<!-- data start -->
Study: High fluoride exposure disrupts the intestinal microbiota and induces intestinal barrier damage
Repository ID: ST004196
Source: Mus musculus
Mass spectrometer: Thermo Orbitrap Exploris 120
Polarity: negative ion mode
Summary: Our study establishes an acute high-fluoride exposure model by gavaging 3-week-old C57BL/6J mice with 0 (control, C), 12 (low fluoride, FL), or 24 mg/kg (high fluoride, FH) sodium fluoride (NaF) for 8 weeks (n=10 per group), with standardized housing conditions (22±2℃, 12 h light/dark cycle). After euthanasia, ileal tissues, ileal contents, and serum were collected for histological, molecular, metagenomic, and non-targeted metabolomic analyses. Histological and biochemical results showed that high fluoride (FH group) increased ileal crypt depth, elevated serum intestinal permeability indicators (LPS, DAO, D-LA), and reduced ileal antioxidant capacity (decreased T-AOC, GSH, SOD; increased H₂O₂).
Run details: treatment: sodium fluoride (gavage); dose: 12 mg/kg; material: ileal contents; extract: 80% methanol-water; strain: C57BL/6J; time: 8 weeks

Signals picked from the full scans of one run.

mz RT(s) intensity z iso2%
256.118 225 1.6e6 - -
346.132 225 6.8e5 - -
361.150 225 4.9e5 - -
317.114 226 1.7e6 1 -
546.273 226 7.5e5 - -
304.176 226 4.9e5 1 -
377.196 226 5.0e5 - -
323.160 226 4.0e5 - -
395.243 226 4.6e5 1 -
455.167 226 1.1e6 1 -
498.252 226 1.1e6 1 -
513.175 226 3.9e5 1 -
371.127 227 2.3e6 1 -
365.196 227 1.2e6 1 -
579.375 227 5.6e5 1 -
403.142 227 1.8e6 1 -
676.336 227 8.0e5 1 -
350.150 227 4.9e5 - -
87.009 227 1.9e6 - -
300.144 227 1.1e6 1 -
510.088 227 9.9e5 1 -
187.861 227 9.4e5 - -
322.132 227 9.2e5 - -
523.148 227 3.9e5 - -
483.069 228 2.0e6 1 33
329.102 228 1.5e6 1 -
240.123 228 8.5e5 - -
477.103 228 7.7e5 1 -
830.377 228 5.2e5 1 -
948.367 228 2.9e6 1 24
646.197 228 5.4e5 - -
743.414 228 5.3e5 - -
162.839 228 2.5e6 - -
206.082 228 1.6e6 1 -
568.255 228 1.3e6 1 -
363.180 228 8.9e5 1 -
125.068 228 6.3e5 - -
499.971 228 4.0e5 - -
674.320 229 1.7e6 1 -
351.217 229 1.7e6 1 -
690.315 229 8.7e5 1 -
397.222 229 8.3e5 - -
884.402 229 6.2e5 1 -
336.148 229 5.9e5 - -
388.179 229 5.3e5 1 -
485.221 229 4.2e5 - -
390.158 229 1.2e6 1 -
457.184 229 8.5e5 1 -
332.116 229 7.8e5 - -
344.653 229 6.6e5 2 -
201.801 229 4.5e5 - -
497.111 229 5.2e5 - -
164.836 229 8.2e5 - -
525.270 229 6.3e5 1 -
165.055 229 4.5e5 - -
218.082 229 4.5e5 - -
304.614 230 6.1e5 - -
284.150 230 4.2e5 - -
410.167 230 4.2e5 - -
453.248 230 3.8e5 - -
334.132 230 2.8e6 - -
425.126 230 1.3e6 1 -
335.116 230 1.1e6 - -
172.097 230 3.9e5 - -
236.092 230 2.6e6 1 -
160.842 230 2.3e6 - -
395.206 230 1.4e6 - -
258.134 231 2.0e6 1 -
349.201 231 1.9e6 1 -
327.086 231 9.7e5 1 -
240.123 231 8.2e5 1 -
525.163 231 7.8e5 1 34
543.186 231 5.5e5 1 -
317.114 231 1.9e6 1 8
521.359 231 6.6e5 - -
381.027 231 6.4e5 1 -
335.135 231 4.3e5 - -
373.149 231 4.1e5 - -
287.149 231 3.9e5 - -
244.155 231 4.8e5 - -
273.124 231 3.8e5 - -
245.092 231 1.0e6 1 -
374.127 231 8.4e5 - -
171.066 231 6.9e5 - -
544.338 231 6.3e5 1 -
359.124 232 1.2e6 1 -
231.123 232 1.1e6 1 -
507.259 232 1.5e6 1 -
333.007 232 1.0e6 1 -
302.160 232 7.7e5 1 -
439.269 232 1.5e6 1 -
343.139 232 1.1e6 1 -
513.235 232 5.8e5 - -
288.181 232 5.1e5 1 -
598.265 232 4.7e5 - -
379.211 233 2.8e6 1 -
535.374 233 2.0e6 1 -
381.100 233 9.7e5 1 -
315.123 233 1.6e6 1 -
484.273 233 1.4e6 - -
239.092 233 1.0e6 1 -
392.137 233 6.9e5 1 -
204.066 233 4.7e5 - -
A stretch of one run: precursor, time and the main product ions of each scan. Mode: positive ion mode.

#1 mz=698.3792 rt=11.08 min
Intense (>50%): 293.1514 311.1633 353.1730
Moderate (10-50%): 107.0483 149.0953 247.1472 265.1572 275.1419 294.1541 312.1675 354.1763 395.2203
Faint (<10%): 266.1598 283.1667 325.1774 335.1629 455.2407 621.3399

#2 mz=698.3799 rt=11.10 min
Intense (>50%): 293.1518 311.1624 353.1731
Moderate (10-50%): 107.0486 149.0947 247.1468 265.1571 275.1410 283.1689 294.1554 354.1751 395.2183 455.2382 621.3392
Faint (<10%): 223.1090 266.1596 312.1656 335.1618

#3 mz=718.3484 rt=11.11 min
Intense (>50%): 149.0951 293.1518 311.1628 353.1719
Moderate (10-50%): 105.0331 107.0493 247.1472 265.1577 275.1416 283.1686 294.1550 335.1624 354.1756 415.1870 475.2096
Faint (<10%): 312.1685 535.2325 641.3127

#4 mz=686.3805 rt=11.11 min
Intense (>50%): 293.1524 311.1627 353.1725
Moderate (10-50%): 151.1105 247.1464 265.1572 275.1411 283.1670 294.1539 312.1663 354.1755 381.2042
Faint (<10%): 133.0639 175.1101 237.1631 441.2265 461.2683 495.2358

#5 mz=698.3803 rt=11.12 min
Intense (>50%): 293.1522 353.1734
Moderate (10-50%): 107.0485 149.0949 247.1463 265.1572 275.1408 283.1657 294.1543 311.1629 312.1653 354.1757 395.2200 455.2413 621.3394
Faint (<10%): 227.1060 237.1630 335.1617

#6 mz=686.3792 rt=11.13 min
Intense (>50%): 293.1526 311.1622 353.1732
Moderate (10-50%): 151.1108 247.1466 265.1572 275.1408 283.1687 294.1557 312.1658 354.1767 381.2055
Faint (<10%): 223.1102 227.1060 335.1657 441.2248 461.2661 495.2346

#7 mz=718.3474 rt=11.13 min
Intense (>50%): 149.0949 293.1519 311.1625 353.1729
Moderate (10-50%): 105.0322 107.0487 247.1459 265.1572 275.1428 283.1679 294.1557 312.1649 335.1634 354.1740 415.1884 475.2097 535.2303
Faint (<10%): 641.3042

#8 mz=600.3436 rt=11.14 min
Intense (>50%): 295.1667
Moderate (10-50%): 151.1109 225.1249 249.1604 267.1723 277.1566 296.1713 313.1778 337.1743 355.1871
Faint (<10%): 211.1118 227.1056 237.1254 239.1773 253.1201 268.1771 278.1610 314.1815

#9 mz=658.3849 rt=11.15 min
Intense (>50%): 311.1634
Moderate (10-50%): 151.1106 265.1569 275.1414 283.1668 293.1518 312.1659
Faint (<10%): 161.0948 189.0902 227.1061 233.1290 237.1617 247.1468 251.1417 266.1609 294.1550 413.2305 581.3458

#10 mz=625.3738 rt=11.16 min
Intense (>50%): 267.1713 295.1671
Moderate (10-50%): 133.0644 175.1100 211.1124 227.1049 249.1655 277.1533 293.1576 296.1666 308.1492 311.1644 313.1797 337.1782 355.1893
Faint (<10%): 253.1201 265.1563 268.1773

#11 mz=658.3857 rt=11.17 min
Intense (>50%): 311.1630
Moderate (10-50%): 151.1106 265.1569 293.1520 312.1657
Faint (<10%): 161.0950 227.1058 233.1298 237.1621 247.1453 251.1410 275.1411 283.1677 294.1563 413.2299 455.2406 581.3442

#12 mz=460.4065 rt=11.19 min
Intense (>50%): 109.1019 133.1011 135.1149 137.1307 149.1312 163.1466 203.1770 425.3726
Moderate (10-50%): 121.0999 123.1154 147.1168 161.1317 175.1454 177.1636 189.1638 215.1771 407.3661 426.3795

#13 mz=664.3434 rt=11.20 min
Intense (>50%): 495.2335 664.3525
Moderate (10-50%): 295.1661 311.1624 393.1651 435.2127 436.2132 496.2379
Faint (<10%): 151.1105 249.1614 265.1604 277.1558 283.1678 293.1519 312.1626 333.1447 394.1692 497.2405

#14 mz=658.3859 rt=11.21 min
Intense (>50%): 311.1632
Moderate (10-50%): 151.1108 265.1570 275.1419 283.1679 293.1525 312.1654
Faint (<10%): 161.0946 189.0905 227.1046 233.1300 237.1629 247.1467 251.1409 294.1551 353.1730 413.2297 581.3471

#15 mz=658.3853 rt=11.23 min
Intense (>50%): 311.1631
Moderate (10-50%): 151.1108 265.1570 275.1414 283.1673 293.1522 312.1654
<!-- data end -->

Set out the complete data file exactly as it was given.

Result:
Study: High fluoride exposure disrupts the intestinal microbiota and induces intestinal barrier damage
Repository ID: ST004196
Source: Mus musculus
Mass spectrometer: Thermo Orbitrap Exploris 120
Polarity: negative ion mode
Summary: Our study establishes an acute high-fluoride exposure model by gavaging 3-week-old C57BL/6J mice with 0 (control, C), 12 (low fluoride, FL), or 24 mg/kg (high fluoride, FH) sodium fluoride (NaF) for 8 weeks (n=10 per group), with standardized housing conditions (22±2℃, 12 h light/dark cycle). After euthanasia, ileal tissues, ileal contents, and serum were collected for histological, molecular, metagenomic, and non-targeted metabolomic analyses. Histological and biochemical results showed that high fluoride (FH group) increased ileal crypt depth, elevated serum intestinal permeability indicators (LPS, DAO, D-LA), and reduced ileal antioxidant capacity (decreased T-AOC, GSH, SOD; increased H₂O₂).
Run details: treatment: sodium fluoride (gavage); dose: 12 mg/kg; material: ileal contents; extract: 80% methanol-water; strain: C57BL/6J; time: 8 weeks

Signals picked from the full scans of one run.

mz RT(s) intensity z iso2%
256.118 225 1.6e6 - -
346.132 225 6.8e5 - -
361.150 225 4.9e5 - -
317.114 226 1.7e6 1 -
546.273 226 7.5e5 - -
304.176 226 4.9e5 1 -
377.196 226 5.0e5 - -
323.160 226 4.0e5 - -
395.243 226 4.6e5 1 -
455.167 226 1.1e6 1 -
498.252 226 1.1e6 1 -
513.175 226 3.9e5 1 -
371.127 227 2.3e6 1 -
365.196 227 1.2e6 1 -
579.375 227 5.6e5 1 -
403.142 227 1.8e6 1 -
676.336 227 8.0e5 1 -
350.150 227 4.9e5 - -
87.009 227 1.9e6 - -
300.144 227 1.1e6 1 -
510.088 227 9.9e5 1 -
187.861 227 9.4e5 - -
322.132 227 9.2e5 - -
523.148 227 3.9e5 - -
483.069 228 2.0e6 1 33
329.102 228 1.5e6 1 -
240.123 228 8.5e5 - -
477.103 228 7.7e5 1 -
830.377 228 5.2e5 1 -
948.367 228 2.9e6 1 24
646.197 228 5.4e5 - -
743.414 228 5.3e5 - -
162.839 228 2.5e6 - -
206.082 228 1.6e6 1 -
568.255 228 1.3e6 1 -
363.180 228 8.9e5 1 -
125.068 228 6.3e5 - -
499.971 228 4.0e5 - -
674.320 229 1.7e6 1 -
351.217 229 1.7e6 1 -
690.315 229 8.7e5 1 -
397.222 229 8.3e5 - -
884.402 229 6.2e5 1 -
336.148 229 5.9e5 - -
388.179 229 5.3e5 1 -
485.221 229 4.2e5 - -
390.158 229 1.2e6 1 -
457.184 229 8.5e5 1 -
332.116 229 7.8e5 - -
344.653 229 6.6e5 2 -
201.801 229 4.5e5 - -
497.111 229 5.2e5 - -
164.836 229 8.2e5 - -
525.270 229 6.3e5 1 -
165.055 229 4.5e5 - -
218.082 229 4.5e5 - -
304.614 230 6.1e5 - -
284.150 230 4.2e5 - -
410.167 230 4.2e5 - -
453.248 230 3.8e5 - -
334.132 230 2.8e6 - -
425.126 230 1.3e6 1 -
335.116 230 1.1e6 - -
172.097 230 3.9e5 - -
236.092 230 2.6e6 1 -
160.842 230 2.3e6 - -
395.206 230 1.4e6 - -
258.134 231 2.0e6 1 -
349.201 231 1.9e6 1 -
327.086 231 9.7e5 1 -
240.123 231 8.2e5 1 -
525.163 231 7.8e5 1 34
543.186 231 5.5e5 1 -
317.114 231 1.9e6 1 8
521.359 231 6.6e5 - -
381.027 231 6.4e5 1 -
335.135 231 4.3e5 - -
373.149 231 4.1e5 - -
287.149 231 3.9e5 - -
244.155 231 4.8e5 - -
273.124 231 3.8e5 - -
245.092 231 1.0e6 1 -
374.127 231 8.4e5 - -
171.066 231 6.9e5 - -
544.338 231 6.3e5 1 -
359.124 232 1.2e6 1 -
231.123 232 1.1e6 1 -
507.259 232 1.5e6 1 -
333.007 232 1.0e6 1 -
302.160 232 7.7e5 1 -
439.269 232 1.5e6 1 -
343.139 232 1.1e6 1 -
513.235 232 5.8e5 - -
288.181 232 5.1e5 1 -
598.265 232 4.7e5 - -
379.211 233 2.8e6 1 -
535.374 233 2.0e6 1 -
381.100 233 9.7e5 1 -
315.123 233 1.6e6 1 -
484.273 233 1.4e6 - -
239.092 233 1.0e6 1 -
392.137 233 6.9e5 1 -
204.066 233 4.7e5 - -
A stretch of one run: precursor, time and the main product ions of each scan. Mode: positive ion mode.

#1 mz=698.3792 rt=11.08 min
Intense (>50%): 293.1514 311.1633 353.1730
Moderate (10-50%): 107.0483 149.0953 247.1472 265.1572 275.1419 294.1541 312.1675 354.1763 395.2203
Faint (<10%): 266.1598 283.1667 325.1774 335.1629 455.2407 621.3399

#2 mz=698.3799 rt=11.10 min
Intense (>50%): 293.1518 311.1624 353.1731
Moderate (10-50%): 107.0486 149.0947 247.1468 265.1571 275.1410 283.1689 294.1554 354.1751 395.2183 455.2382 621.3392
Faint (<10%): 223.1090 266.1596 312.1656 335.1618

#3 mz=718.3484 rt=11.11 min
Intense (>50%): 149.0951 293.1518 311.1628 353.1719
Moderate (10-50%): 105.0331 107.0493 247.1472 265.1577 275.1416 283.1686 294.1550 335.1624 354.1756 415.1870 475.2096
Faint (<10%): 312.1685 535.2325 641.3127

#4 mz=686.3805 rt=11.11 min
Intense (>50%): 293.1524 311.1627 353.1725
Moderate (10-50%): 151.1105 247.1464 265.1572 275.1411 283.1670 294.1539 312.1663 354.1755 381.2042
Faint (<10%): 133.0639 175.1101 237.1631 441.2265 461.2683 495.2358

#5 mz=698.3803 rt=11.12 min
Intense (>50%): 293.1522 353.1734
Moderate (10-50%): 107.0485 149.0949 247.1463 265.1572 275.1408 283.1657 294.1543 311.1629 312.1653 354.1757 395.2200 455.2413 621.3394
Faint (<10%): 227.1060 237.1630 335.1617

#6 mz=686.3792 rt=11.13 min
Intense (>50%): 293.1526 311.1622 353.1732
Moderate (10-50%): 151.1108 247.1466 265.1572 275.1408 283.1687 294.1557 312.1658 354.1767 381.2055
Faint (<10%): 223.1102 227.1060 335.1657 441.2248 461.2661 495.2346

#7 mz=718.3474 rt=11.13 min
Intense (>50%): 149.0949 293.1519 311.1625 353.1729
Moderate (10-50%): 105.0322 107.0487 247.1459 265.1572 275.1428 283.1679 294.1557 312.1649 335.1634 354.1740 415.1884 475.2097 535.2303
Faint (<10%): 641.3042

#8 mz=600.3436 rt=11.14 min
Intense (>50%): 295.1667
Moderate (10-50%): 151.1109 225.1249 249.1604 267.1723 277.1566 296.1713 313.1778 337.1743 355.1871
Faint (<10%): 211.1118 227.1056 237.1254 239.1773 253.1201 268.1771 278.1610 314.1815

#9 mz=658.3849 rt=11.15 min
Intense (>50%): 311.1634
Moderate (10-50%): 151.1106 265.1569 275.1414 283.1668 293.1518 312.1659
Faint (<10%): 161.0948 189.0902 227.1061 233.1290 237.1617 247.1468 251.1417 266.1609 294.1550 413.2305 581.3458

#10 mz=625.3738 rt=11.16 min
Intense (>50%): 267.1713 295.1671
Moderate (10-50%): 133.0644 175.1100 211.1124 227.1049 249.1655 277.1533 293.1576 296.1666 308.1492 311.1644 313.1797 337.1782 355.1893
Faint (<10%): 253.1201 265.1563 268.1773

#11 mz=658.3857 rt=11.17 min
Intense (>50%): 311.1630
Moderate (10-50%): 151.1106 265.1569 293.1520 312.1657
Faint (<10%): 161.0950 227.1058 233.1298 237.1621 247.1453 251.1410 275.1411 283.1677 294.1563 413.2299 455.2406 581.3442

#12 mz=460.4065 rt=11.19 min
Intense (>50%): 109.1019 133.1011 135.1149 137.1307 149.1312 163.1466 203.1770 425.3726
Moderate (10-50%): 121.0999 123.1154 147.1168 161.1317 175.1454 177.1636 189.1638 215.1771 407.3661 426.3795

#13 mz=664.3434 rt=11.20 min
Intense (>50%): 495.2335 664.3525
Moderate (10-50%): 295.1661 311.1624 393.1651 435.2127 436.2132 496.2379
Faint (<10%): 151.1105 249.1614 265.1604 277.1558 283.1678 293.1519 312.1626 333.1447 394.1692 497.2405

#14 mz=658.3859 rt=11.21 min
Intense (>50%): 311.1632
Moderate (10-50%): 151.1108 265.1570 275.1419 283.1679 293.1525 312.1654
Faint (<10%): 161.0946 189.0905 227.1046 233.1300 237.1629 247.1467 251.1409 294.1551 353.1730 413.2297 581.3471

#15 mz=658.3853 rt=11.23 min
Intense (>50%): 311.1631
Moderate (10-50%): 151.1108 265.1570 275.1414 283.1673 293.1522 312.1654